As soon as I saw this week’s theme, I knew the photos I wanted to share.
I’ve recently added horses to my portfolio and during my first session, I managed to get a few humorous encounters. My friend, who owns and runs a pet sitting business, also boards her horses at a local stable. She knew I’ve been wanting to practice photographing horses, so she invited me along when she fed them. Her one horse, Mariah, is so gorgeous and, apparently, a retired polo horse (we have polo matches locally). Several photos were rather amusing and perfect for this week’s theme.
Below is Mariah giving me a lip curl. Although rather amusing, my friend said that it was her way of analyzing scents.
We all know that dogs roll in the grass. Well, so do horses. Since there were a lot of droppings in the pen… yes those kind of droppings… I inquired if horses roll in that, too. “Yes” was the response. Yuk!
I’ve always felt that this photo demonstrates Mariah’s feelings about what I was doing. Sorry, Mariah!
One of the great techniques of photography that most of us love is Bokeh which comes from a Japanese word that means blur or haze. And that is our theme for this week’s Project 52. Simply put, it’s blurring out the background to highlight the subject. Those who do it well will say you need a fast lens, open it as wide as possible, and be a fair distance away from the subject. For my first photo, I actually was at 70mm on my 70-200mm lens, and I was at f2.8. But, I went in our backyard, not to practice getting bokeh, but to practice back button focusing (which, as an aside, is FABULOUS). I used that particular lens since I always tend to miss a well-focused shot when my Chloe is running around and I’m using that lens. Have to say, most of the shots were in focus (Yah, BBF). It was after 6pm and the sun was setting, but, as you can see, we have a 6′ privacy fence and a lot of trees around the side where the sun was setting. But I noticed that I did get some nice bokeh. Not “Wow” but it’s there!
The next photo is from a session I had just yesterday, so it’s not completely post-processed yet. This sweetheart is Jack. It was very hot, even though it was after 6pm. Mr. Jack, as you can see, is very senior (about 14 years) and he did a lot of lying down throughout the session. Don’t blame him. This was taken in front of a pier near his house. You can see I was able to get some pretty decent bokeh.
One of the tenets of photography that can make a photograph compelling is leading lines… moving the viewer’s eyes toward the subject so as to spotlight the subject. Leading lines can be anything… train tracks, an architectural design, buildings, roads, trees, or, a pier on a body of water. This first photo has no pets, but it’s a great example of leading lines. I attended a polo match that was raising money for the shelter where my camera volunteers, and took this photo of the entrance. Believe it or not, this is private property, and it’s only the entrance!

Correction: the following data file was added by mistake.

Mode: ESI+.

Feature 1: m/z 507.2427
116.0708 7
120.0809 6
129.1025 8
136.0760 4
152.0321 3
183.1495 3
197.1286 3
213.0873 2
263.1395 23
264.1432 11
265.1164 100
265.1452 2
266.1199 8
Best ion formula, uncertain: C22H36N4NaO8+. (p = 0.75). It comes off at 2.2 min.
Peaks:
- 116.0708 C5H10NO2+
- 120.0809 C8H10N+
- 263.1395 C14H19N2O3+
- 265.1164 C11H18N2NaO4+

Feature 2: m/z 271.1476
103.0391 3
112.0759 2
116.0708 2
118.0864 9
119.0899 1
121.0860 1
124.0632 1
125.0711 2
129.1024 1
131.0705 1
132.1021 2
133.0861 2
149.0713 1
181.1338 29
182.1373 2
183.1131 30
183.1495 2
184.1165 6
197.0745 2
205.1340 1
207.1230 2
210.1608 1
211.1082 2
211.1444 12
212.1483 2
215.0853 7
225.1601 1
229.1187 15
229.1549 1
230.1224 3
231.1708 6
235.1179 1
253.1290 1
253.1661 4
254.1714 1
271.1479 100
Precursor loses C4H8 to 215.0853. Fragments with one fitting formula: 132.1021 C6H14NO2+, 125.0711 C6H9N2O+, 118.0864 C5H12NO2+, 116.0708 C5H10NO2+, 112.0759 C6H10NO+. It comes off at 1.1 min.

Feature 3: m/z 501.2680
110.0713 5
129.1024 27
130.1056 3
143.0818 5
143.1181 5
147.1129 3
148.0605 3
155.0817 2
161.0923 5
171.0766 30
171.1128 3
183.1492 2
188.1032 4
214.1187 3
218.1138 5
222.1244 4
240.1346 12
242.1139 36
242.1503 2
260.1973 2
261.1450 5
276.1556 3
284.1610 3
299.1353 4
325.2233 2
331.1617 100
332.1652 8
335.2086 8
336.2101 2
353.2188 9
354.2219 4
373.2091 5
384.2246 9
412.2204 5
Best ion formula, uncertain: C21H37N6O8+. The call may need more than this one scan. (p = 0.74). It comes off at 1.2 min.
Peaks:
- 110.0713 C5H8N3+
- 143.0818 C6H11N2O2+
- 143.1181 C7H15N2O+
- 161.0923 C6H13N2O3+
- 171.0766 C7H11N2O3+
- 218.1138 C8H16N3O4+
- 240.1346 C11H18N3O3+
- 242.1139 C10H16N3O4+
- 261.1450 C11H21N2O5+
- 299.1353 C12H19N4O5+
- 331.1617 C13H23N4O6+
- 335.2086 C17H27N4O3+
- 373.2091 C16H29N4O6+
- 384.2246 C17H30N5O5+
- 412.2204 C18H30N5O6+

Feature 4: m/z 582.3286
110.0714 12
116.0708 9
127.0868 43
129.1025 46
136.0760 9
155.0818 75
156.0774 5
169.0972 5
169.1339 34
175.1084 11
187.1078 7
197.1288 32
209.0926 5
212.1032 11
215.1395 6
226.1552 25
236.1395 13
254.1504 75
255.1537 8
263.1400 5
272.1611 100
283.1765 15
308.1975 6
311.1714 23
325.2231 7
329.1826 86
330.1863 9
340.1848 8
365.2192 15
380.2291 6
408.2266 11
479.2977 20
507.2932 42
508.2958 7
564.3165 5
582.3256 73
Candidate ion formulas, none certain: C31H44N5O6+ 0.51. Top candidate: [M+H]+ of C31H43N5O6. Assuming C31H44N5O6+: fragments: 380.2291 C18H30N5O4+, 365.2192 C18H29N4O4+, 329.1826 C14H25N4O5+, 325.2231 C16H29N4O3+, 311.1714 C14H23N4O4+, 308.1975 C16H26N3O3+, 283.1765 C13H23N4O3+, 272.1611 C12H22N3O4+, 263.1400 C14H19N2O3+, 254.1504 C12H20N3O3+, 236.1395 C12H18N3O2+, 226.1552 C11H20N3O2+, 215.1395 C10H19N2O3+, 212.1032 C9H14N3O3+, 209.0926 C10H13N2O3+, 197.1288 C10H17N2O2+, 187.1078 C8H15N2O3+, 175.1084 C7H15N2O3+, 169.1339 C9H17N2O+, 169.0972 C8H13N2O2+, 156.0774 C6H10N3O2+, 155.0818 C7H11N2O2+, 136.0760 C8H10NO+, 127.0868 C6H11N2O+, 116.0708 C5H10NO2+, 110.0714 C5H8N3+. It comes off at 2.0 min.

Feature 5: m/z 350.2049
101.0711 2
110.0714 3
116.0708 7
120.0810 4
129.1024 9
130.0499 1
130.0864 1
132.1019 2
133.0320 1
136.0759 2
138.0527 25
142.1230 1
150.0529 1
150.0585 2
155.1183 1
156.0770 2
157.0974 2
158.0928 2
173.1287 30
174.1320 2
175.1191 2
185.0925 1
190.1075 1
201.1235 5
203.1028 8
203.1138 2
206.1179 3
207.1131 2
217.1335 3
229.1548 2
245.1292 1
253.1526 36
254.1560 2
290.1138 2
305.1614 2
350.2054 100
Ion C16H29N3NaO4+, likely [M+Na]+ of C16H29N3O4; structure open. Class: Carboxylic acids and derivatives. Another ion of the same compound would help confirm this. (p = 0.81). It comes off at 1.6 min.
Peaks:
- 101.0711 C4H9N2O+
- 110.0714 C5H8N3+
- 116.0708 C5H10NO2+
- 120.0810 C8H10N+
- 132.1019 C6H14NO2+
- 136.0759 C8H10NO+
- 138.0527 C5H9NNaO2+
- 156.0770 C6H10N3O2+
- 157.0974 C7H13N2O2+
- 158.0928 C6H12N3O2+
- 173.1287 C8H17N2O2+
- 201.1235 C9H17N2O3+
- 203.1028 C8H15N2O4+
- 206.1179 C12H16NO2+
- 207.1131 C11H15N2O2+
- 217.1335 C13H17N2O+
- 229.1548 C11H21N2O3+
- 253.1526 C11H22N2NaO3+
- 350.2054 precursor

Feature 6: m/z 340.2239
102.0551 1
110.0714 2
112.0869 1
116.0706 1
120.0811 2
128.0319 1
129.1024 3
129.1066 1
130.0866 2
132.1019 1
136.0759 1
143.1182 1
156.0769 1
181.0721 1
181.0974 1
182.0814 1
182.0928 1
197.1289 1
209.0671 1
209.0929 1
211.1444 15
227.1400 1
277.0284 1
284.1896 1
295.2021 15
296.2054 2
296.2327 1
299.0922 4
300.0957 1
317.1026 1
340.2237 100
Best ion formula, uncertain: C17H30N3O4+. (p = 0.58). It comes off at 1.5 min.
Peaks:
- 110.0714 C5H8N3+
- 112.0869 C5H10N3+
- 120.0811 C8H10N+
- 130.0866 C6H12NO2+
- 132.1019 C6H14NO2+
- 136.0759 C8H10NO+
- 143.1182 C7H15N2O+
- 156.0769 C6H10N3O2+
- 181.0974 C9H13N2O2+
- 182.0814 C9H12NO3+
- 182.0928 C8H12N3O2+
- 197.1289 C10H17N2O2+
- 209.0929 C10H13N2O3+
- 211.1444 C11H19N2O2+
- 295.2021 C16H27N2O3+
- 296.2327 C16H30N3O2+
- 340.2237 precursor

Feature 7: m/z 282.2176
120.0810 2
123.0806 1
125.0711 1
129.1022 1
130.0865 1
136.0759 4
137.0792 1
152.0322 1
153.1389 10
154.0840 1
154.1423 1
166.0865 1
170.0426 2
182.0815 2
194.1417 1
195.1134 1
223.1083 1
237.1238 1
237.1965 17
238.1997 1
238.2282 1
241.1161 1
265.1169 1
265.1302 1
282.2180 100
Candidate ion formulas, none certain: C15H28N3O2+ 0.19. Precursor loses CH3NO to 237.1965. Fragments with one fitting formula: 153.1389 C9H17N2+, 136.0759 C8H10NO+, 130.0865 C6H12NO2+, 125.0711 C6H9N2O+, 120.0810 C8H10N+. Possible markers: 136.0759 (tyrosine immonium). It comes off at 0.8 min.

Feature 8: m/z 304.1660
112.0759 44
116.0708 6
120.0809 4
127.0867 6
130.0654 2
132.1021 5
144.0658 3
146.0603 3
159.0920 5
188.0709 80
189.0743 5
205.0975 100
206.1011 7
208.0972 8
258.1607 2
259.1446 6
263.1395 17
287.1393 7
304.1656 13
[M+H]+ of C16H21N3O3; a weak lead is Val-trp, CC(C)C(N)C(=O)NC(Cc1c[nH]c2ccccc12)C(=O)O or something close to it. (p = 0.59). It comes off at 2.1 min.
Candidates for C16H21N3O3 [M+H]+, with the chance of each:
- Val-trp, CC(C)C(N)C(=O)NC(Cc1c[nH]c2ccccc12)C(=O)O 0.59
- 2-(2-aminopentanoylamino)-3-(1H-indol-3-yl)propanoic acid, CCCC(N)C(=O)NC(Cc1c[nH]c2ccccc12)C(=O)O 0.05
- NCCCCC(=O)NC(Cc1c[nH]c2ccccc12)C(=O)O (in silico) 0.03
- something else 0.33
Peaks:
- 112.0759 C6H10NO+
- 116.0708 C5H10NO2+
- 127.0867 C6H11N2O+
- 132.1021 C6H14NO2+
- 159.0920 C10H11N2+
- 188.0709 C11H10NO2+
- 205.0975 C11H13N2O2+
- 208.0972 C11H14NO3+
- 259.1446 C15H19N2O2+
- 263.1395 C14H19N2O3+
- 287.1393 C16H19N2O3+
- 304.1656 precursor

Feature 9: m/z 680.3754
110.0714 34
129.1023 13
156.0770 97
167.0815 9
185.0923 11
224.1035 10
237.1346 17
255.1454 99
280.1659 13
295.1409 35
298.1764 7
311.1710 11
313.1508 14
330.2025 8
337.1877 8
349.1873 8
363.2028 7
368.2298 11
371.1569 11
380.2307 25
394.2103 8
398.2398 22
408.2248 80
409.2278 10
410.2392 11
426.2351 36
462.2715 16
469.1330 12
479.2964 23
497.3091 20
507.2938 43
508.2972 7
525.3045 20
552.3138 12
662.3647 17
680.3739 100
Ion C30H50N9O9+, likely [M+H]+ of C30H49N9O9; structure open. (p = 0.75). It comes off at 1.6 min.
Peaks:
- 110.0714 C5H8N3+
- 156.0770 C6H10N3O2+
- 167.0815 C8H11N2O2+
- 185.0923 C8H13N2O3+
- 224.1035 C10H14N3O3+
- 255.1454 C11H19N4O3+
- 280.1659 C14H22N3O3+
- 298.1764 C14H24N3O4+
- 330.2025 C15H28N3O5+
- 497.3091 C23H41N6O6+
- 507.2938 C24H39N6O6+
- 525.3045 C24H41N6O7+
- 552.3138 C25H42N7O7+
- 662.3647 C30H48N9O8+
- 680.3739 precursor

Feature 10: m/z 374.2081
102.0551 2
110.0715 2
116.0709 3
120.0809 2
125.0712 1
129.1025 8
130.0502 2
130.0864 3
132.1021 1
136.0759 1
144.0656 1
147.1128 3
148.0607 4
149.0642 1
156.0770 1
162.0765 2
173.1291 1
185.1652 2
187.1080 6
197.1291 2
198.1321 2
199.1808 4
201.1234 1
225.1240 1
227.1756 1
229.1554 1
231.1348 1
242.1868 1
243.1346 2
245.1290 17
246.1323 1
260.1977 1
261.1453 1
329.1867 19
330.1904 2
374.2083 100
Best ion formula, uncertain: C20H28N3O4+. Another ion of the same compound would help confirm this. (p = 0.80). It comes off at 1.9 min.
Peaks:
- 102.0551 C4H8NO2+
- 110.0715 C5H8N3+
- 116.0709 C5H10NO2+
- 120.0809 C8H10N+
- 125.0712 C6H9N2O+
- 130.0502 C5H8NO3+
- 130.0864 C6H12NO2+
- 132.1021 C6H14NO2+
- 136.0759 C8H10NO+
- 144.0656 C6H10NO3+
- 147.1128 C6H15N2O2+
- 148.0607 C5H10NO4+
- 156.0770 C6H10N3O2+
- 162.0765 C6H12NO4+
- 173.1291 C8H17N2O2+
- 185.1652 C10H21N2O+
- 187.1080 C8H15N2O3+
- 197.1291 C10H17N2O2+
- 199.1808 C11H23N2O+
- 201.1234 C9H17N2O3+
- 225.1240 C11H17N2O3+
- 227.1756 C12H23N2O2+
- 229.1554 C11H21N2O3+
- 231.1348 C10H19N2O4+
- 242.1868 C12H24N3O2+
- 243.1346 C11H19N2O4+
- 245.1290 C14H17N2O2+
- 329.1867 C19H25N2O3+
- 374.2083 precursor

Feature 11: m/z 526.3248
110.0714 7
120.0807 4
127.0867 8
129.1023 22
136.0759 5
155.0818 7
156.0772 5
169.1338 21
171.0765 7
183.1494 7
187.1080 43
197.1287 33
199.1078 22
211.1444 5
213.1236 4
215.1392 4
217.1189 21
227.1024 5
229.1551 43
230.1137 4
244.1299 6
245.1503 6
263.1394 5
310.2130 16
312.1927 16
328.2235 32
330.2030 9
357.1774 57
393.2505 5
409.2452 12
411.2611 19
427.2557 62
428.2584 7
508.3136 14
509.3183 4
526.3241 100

The next photo is of Buddy, a recent client whose companions live on the Gulf of Mexico. It was a beautiful day – one of so few these past several months – so putting him near or on the pier seemed natural. I really wanted to place him in the center of the pier, but his owners said he didn’t like to go on the pier. While the lines may not be “leading” by the strict definition, they do help to spotlight the dog.
This week’s theme is “Framed”. By definition, “framing is the technique of drawing attention to the subject of your image by blocking other parts of the image with something in the scene.” I was photographying this gorgeous Great Dane, Reagan, at her parents’ home. They had a lot of pine trees around the house and I saw these two close enough together to think they could frame this beauty. The client loved it!
This week’s theme is Low Key. Of my five animals, my black cat, Momi (mo-me.. means “pearl” in Hawaiian) is my most cooperative model. She will stand where I place her while I attempt to get the shot. This time, because she was black, I wanted to capture her black on black. I placed a piece of black seamless paper on one of my walls, turned off the lights, and placed my TD6 light stand to the left of the set-up. I turned off 5 of the lights, and placed the softbox so that the light kind of skimmed in front of her, not aimed directly on her. Below are two results of that session.
I love green. It’s my favorite color. I painted my kitchen green, even repainted the cabinets medium olive green (believe me, it’s all light and lovely, not overpowering) when I renovated three years ago, as well as installed granite counter tops with specks of green. So, when I saw that the theme this week was green, I knew exactly what picture to share with you.
A while back, I took my dog Chloe to our front lawn as the sun was setting, tied her to a tree and started snapping. She looked at me and I kept snapping. When I got back to my computer and saw these, I loved them. Now, green can be too much, I realize that. Some may not like this, but I do. My camera was at 200mm and pretty wide open at f3.2, causing the grass to blur very nicely. The only problem was that there wasn’t enough light to lighten her face, so I used the adjustment brush in LR and also intensified her catchlights, which can be a challenge with her. I think the way her eyes are made, catchlights can be difficult. I also used the adjustment brush to remove a slight green caste she got on her face.